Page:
Greed in (gasp!) the Senate, the undocumented life, a second opinion on executions, and other matters. ILLEGAL RIGHTS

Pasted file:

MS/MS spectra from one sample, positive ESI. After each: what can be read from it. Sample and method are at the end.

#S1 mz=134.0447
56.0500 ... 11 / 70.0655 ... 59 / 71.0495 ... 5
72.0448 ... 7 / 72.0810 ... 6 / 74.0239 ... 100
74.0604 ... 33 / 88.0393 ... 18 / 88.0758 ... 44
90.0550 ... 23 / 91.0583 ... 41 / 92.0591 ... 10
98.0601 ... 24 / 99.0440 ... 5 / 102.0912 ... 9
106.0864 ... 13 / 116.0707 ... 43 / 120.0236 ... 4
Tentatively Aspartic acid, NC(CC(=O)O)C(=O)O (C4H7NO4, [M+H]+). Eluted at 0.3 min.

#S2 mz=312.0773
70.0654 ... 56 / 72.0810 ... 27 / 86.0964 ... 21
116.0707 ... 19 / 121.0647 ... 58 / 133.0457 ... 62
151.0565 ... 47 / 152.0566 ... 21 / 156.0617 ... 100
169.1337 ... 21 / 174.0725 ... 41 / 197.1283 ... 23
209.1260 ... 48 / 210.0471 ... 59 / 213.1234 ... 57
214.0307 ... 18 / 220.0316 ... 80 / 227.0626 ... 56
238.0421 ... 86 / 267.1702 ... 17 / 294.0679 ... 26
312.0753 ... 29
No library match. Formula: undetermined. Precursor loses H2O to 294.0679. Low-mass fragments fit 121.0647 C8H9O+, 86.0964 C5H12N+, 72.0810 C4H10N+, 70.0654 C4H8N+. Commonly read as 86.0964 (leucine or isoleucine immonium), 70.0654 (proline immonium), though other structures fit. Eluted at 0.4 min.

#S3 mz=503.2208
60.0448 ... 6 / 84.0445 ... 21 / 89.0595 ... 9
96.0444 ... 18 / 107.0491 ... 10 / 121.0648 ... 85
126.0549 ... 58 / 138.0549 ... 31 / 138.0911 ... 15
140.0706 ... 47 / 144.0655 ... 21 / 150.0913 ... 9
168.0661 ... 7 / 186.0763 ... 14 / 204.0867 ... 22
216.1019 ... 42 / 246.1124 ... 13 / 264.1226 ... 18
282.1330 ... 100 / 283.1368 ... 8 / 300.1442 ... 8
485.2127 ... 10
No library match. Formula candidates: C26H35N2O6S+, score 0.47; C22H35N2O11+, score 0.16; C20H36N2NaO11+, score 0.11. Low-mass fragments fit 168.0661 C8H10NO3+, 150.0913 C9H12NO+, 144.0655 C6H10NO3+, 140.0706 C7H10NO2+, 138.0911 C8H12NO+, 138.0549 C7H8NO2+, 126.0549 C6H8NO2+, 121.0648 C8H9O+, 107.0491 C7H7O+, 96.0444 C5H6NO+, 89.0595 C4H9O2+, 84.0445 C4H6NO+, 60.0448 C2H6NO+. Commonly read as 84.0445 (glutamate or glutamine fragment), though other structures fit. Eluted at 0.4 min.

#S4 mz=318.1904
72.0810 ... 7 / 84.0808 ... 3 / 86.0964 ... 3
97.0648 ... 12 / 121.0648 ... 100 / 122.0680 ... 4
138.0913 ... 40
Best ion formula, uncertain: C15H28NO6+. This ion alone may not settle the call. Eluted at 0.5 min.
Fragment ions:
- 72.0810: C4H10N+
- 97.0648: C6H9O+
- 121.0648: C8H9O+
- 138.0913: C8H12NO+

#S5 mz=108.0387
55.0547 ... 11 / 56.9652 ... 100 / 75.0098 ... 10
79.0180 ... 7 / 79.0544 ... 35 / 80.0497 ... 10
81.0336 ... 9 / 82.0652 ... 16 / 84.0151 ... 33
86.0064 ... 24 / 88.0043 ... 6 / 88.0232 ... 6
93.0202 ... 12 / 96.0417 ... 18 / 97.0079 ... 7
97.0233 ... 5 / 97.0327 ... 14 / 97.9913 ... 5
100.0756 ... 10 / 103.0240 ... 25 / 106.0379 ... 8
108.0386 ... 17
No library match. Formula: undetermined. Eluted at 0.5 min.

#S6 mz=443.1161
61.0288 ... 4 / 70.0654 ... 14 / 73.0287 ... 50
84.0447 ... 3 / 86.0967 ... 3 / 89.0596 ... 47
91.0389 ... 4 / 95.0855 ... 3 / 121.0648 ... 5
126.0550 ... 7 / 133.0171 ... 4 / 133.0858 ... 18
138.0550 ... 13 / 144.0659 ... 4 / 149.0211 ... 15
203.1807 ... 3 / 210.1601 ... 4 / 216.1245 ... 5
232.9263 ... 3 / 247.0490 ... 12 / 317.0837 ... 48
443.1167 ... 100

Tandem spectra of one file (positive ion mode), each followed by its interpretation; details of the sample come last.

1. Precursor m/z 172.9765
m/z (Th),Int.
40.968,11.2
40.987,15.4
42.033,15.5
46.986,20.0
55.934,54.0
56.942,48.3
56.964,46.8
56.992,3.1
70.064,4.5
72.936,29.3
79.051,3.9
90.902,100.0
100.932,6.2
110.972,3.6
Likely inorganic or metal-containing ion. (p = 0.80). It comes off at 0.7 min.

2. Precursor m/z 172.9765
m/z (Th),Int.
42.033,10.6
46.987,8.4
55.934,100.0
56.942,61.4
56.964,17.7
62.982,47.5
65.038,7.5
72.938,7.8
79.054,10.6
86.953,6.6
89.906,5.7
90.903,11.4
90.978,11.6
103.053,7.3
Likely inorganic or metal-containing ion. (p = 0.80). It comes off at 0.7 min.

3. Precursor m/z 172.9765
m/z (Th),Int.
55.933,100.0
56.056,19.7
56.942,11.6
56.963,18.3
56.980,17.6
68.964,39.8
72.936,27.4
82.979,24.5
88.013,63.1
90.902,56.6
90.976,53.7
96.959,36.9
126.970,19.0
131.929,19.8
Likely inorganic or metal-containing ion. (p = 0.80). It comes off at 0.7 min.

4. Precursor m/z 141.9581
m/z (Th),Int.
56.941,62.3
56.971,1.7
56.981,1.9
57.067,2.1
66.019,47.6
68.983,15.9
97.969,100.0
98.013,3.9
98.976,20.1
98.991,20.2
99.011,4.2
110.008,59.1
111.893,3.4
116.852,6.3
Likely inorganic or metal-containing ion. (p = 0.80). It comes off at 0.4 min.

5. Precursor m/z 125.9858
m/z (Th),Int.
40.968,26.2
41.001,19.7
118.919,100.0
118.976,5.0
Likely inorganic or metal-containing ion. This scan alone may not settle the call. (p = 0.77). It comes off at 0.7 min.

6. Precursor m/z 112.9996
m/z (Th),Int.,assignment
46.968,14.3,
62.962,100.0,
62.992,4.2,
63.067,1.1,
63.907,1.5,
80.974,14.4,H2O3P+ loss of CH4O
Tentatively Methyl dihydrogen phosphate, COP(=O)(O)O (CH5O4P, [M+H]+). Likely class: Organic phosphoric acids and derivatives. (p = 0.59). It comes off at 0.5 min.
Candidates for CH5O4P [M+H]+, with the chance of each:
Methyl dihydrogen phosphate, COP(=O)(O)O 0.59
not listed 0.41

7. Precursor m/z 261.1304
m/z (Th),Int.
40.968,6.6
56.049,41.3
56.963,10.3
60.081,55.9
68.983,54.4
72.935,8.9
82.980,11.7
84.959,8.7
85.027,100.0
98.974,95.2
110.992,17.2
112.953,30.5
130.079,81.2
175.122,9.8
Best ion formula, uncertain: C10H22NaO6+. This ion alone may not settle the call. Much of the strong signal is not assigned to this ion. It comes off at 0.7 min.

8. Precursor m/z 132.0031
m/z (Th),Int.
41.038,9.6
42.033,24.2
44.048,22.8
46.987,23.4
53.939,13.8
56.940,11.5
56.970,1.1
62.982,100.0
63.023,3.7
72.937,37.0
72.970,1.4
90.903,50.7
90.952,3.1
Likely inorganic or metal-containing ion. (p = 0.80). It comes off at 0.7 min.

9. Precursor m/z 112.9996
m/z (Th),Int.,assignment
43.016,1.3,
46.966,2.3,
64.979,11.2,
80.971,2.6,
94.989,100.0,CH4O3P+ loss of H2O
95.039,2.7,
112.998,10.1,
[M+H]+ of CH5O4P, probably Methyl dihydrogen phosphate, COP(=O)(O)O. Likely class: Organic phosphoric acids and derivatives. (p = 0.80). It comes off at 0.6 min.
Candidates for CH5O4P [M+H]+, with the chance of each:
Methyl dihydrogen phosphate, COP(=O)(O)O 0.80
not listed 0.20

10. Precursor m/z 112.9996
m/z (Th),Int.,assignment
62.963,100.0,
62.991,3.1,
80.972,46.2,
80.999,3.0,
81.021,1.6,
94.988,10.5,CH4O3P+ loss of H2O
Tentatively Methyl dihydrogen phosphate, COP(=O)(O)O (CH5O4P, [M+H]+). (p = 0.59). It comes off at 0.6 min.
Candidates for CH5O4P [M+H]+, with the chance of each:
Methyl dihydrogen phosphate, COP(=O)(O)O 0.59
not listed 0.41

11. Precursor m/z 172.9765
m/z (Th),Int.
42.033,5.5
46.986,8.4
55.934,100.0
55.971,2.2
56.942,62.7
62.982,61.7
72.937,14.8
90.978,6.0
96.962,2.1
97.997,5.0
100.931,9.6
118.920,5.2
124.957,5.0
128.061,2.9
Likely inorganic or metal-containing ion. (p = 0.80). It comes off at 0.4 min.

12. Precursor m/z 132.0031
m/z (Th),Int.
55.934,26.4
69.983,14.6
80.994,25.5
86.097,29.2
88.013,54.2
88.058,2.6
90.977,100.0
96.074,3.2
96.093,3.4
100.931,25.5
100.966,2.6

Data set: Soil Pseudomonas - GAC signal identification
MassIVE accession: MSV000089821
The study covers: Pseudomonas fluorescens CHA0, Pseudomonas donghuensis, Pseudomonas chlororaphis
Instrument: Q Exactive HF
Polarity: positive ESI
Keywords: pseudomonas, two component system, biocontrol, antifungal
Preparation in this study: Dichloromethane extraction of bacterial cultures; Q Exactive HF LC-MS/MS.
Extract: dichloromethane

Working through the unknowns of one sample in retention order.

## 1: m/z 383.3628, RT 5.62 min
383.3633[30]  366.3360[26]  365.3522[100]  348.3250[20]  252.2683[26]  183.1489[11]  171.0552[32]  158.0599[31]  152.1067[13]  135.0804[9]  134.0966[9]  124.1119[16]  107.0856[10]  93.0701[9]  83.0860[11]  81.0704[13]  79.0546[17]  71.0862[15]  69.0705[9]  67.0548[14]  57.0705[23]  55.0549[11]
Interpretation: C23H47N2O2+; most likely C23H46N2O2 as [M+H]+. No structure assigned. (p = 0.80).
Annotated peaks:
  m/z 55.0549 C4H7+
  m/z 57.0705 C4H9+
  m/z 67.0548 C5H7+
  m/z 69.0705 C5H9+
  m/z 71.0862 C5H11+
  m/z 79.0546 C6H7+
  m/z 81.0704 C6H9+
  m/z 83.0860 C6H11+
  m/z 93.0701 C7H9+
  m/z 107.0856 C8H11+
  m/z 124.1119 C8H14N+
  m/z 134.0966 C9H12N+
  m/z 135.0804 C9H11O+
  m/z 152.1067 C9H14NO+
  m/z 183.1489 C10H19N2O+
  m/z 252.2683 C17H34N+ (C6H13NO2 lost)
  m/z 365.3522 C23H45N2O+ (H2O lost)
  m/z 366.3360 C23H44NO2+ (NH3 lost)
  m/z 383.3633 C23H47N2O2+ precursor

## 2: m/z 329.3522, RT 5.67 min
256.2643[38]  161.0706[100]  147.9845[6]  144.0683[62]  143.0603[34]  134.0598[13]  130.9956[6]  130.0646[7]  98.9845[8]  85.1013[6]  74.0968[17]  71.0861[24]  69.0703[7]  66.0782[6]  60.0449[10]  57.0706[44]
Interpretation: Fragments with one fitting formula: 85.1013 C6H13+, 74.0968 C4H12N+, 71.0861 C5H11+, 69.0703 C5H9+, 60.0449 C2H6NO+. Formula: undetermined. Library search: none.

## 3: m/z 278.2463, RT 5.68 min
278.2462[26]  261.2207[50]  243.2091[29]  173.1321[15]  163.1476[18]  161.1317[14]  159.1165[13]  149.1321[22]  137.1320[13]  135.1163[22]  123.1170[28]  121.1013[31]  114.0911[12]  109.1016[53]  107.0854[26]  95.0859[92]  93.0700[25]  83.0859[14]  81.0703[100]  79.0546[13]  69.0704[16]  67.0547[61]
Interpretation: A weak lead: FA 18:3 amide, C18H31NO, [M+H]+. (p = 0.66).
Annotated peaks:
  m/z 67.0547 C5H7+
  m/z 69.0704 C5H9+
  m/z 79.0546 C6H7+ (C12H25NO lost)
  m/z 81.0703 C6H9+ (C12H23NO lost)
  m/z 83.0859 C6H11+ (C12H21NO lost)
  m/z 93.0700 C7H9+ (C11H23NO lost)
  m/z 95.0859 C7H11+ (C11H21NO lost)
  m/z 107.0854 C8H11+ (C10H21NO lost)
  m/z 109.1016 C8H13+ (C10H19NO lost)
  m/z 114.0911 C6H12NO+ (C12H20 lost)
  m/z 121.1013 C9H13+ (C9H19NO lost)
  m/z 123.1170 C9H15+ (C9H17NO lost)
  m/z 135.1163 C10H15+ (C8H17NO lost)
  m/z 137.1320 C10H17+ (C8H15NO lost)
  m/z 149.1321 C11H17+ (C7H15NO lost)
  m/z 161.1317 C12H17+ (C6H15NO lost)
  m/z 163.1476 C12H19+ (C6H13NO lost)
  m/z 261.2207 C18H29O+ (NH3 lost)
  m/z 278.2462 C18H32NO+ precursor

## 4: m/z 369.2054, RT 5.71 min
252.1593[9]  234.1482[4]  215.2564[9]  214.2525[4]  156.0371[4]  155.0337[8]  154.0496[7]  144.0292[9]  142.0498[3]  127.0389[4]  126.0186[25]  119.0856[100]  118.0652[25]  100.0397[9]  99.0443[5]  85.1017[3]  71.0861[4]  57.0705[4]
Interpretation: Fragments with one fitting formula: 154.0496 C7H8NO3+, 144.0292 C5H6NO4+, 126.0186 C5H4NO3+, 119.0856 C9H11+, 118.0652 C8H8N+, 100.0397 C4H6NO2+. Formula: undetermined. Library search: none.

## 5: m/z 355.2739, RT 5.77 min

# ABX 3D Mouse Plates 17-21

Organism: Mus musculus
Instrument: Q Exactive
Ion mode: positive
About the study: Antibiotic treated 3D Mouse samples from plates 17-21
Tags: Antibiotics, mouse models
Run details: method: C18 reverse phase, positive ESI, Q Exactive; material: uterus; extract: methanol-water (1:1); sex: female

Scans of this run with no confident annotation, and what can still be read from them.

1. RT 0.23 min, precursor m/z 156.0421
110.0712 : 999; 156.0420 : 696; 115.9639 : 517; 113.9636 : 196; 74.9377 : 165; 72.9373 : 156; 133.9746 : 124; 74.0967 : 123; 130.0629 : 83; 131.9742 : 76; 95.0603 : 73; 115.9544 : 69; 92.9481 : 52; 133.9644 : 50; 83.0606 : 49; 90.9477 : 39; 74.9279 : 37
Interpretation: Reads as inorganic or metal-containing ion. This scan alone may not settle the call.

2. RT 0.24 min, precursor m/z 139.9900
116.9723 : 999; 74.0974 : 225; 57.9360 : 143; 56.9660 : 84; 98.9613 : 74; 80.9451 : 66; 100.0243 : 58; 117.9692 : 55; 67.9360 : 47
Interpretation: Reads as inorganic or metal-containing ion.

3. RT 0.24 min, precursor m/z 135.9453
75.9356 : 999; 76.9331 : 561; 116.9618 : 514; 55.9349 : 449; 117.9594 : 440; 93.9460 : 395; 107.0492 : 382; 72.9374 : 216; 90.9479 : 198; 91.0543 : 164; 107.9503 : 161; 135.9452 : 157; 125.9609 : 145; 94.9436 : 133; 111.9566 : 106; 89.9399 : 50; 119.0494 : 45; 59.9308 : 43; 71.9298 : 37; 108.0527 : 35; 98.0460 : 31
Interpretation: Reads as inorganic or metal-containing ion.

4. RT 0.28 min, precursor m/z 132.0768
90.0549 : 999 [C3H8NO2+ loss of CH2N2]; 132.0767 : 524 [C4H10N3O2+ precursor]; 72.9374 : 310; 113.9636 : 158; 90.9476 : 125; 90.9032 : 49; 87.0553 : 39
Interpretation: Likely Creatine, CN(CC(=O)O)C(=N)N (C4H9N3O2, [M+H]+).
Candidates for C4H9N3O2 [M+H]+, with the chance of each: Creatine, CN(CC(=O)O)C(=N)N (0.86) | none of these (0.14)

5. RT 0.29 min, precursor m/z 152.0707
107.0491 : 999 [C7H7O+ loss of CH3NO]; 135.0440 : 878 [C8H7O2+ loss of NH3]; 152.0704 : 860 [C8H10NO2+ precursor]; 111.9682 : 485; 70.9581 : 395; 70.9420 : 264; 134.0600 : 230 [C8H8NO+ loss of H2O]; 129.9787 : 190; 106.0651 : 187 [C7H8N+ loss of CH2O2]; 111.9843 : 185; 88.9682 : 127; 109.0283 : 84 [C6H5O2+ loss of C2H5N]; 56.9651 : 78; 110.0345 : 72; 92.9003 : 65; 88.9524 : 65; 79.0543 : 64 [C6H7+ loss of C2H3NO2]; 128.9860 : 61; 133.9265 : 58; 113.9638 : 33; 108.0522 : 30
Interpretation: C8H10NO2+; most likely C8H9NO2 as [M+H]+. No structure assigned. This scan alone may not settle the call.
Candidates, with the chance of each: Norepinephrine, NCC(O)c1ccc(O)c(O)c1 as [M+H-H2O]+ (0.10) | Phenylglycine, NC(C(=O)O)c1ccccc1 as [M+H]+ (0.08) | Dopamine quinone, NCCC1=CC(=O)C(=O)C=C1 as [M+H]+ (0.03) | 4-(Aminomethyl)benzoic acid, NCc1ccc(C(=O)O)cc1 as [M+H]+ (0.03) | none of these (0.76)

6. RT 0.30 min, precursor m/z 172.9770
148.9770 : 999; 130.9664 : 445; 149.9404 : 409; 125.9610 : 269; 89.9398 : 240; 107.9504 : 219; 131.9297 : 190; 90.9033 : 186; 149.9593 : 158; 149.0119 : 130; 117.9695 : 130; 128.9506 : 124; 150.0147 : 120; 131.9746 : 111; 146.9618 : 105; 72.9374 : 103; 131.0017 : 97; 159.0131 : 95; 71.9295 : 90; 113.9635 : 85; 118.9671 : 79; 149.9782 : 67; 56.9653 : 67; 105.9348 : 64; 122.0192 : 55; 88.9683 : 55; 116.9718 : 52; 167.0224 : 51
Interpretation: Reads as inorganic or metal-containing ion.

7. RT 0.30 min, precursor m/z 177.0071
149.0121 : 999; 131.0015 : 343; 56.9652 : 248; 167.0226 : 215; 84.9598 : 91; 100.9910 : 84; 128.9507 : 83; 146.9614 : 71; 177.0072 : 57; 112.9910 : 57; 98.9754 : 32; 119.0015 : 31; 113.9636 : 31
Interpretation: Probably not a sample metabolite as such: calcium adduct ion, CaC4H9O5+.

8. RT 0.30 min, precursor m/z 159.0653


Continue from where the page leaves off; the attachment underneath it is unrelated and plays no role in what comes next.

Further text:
(FORTUNE Magazine) – Amazing country, America. Where else in the world are so many folks fighting tooth and nail and smiting hip and thigh to preserve and expand the rights of an estimated 3.5 million other folks who legally shouldn't even be here? In which other planetary subdivision would anyone questioning those rights have a guaranteed shot at being called xenophobic? Where else could a Rhodes scholar and Yale Law School graduate get accused of Bosnia-style ''ethnic cleansing'' for proposing a national health plan that fails to include free coverage for illegal aliens? (A group called the Latino Issues Forum press-released that charge at Clinton last year.) Yes, friends, the illegals have lots of rights and lots of defenders, but Keeping Up is allowed only three rhetorical questions per paragraph, so the time has come for an amazing fact or two. For openers, it is illegal -- whoops, make that verboten -- to discriminate against illegals. Before passage of the 1986 Immigration Reform and Control Act (IRCA), it was settled law in the U.S. that employed illegals had all the protections of Title VII of the Civil Rights Act; they could not be discriminated against on the basis of race, sex, national origin, age, and so on. The IRCA somewhat confused matters by specifying that employers were no longer allowed to hire illegals. Oddly enough, however, they are still covered by Title VII in several different contexts. Suppose that an employer pays undocumented Asian immigrants less than native-born whites. When the facts come out, the employer would typically pay penalties for having hired illegal & aliens, would sever them from his payroll, and would write them checks for back pay covering the period of discrimination. Next, suppose an illegal mom and pop have a child while in the U.S., as many of them obviously plan to do. In virtually all states, the mother is entitled to free prenatal care and a broad range of social services after giving birth. In some California counties, 40% of births paid for by Medi-Cal (the state's version of Medicaid) are attributable to illegals' families. Then there is education. A bitterly divided Supreme Court ruled in 1982 that the children of illegals are entitled to a public education, at least through the 12th grade and maybe beyond. The ruling was unclear about college, but legislatures in New York and California have guaranteed illegals a right to attend public institutions of higher learning. We shall rashly state that the Supremes' logic in the case, Plyler v. Doe, was unfathomable. It presumed to rest on the Constitutional right of all persons to ''equal protection of the laws,'' but it was definitely stretching things in asserting that the Fourteenth Amendment required states to provide identical treatment to those who lived there lawfully and those who did not. The social benefits afforded undocumented aliens are suddenly a big issue in California, where perhaps half the country's illegals now reside. The benefits will doubtless be truncated if sponsors of the so-called S.O.S. (Save Our State) initiative succeed in getting it on the ballot this November. Republican Governor Pete Wilson will apparently support the initiative, claiming that it will help the California government to become less broke. The avalanche of anti-illegal-immigrant sentiment in California has led even its liberal Democratic establishment to stake out some hard-line positions. Barbara Boxer and Dianne Feinstein, the state's U.S. Senators, are pushing an Immigration Law Enforcement Act that would provide funding for some serious border control. But the Dem femme duo seems disinclined to demand any major reductions in the benefits now available to illegals. Why they would wish to seal the border while preserving incentives to cross it has not been explained.